New Law Bolsters Cost-Saving “Medical Homes”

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Lindeen’s market-driven health care reform signed into law

HELENA, Mont. – While the federal government continues to roll out the national health reform law, a state-based, market-driven reform pioneered by Montana Insurance Commissioner Monica J. Lindeen has cleared its final legislative hurdle.

A law signed by Gov. Steve Bullock will allow Montana’s insurers and medical community to pursue patient-centered medical homes (PCMH) across Montana. The new law, sponsored by Sen. Christine Kaufmann (D-Helena) at Lindeen’s request, is the culmination of years of work with medical providers, insurers, and patient advocates in Montana.

“Everyone talks about lowering healthcare costs and improving the health of Montanans; here’s a law that actually does something to accomplish that,” said Lindeen. “I thank lawmakers from both parties for putting results ahead of politics. I also thank the doctors, hospitals, providers and insurers who worked so hard with me over the years to make the dream of patient-centered medical homes a reality.”

Despite its name, the patient-centered medical home isn’t a place, like a nursing home or a retirement community, but a different way of providing health care services. Under the medical home model, a team of health care providers focus on preventing serious illness and managing chronic conditions like diabetes and high blood pressure. By helping patients stay healthy, the medical home model saves money spent on expensive, high-risk procedures down the road.

But in order to make medical homes a reality in Montana, providers and insurers needed protection from anti-trust laws that could leave them vulnerable to expensive lawsuits. The law signed today will allow insurers and providers to collaborate under Lindeen’s supervision.

Participation in the patient-centered medical home program is voluntary. Montana’s insurers and medical community will decide if the medical home model lives up to its potential. However, many providers are already looking to capitalize on the medical home model, which should reduce physician stress in addition to improving patients’ health and cutting costs.

Montana already has a total of 96 clinicians and 17 practices that have adopted the model and many enjoy the results of healthier patients and a more satisfied workplace. However, few insurers are paying providers for the care coordination and expanded services of the PCMH model. The new law will allow private insurers to agree on a standard way to pay providers in the medical home model. Having a single standard in Montana will prevent medical homes from becoming an administrative burden on practices.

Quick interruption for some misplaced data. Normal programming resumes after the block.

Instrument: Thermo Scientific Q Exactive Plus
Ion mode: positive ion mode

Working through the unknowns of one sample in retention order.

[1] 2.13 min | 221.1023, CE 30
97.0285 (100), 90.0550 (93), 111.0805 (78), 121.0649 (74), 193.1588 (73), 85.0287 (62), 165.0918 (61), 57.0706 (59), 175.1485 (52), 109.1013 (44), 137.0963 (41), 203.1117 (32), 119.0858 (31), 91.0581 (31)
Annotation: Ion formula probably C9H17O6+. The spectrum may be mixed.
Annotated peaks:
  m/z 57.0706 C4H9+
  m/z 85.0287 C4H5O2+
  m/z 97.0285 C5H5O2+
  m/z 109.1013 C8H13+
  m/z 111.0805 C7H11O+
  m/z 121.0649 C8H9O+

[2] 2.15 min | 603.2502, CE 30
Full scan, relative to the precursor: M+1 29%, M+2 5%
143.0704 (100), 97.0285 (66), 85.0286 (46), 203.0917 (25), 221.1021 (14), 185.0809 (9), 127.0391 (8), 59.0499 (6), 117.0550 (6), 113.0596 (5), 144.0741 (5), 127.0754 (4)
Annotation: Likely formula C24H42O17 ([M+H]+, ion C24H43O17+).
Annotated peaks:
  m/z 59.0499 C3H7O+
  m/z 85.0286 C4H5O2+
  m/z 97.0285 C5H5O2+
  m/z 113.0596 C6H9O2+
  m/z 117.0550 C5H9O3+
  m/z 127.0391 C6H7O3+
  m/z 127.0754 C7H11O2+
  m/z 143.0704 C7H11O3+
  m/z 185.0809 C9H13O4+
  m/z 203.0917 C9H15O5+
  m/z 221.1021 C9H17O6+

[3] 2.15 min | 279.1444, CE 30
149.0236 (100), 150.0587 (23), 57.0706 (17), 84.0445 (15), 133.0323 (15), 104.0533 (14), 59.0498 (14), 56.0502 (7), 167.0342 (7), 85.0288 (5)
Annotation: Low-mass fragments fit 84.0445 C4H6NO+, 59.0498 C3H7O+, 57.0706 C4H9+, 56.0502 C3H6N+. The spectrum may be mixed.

Dr. Joseph Sofianek, the Chief Medical Information Officer at Bozeman Deaconess, said he is pleased to see the law catch up with the market.

“Bozeman Deaconess Health Services thanks our legislators for passing legislation to promote patient-centered medical homes in Montana,” said Sofianek. “This legislation will set the stage for much needed primary care delivery reform. Bozeman Deaconess Health Group is excited to be a partner in this process and, as Montana’s first recognized level three PCMH clinic, hopes to be able to share its experiences and successes with other primary care clinics and the patients they serve.”

Tom Roberts, president of Western Montana Clinic in Missoula, said the legislation comes at a critical time, when few medical students are choosing to be primary care physicians.

“At a time when less than 7 percent of U.S. medical school graduates are choosing a career in general medicine, it is vital that we look for ways to support primary care in our state,” Roberts said. “This bill helps create a payment and practice approach that works for our primary care providers and for our patients. Through prevention, early treatment of acute problems, and management of chronic disease, the patient centered medical home is a proven, effective model. I am happy to be part of this effort moving forward. “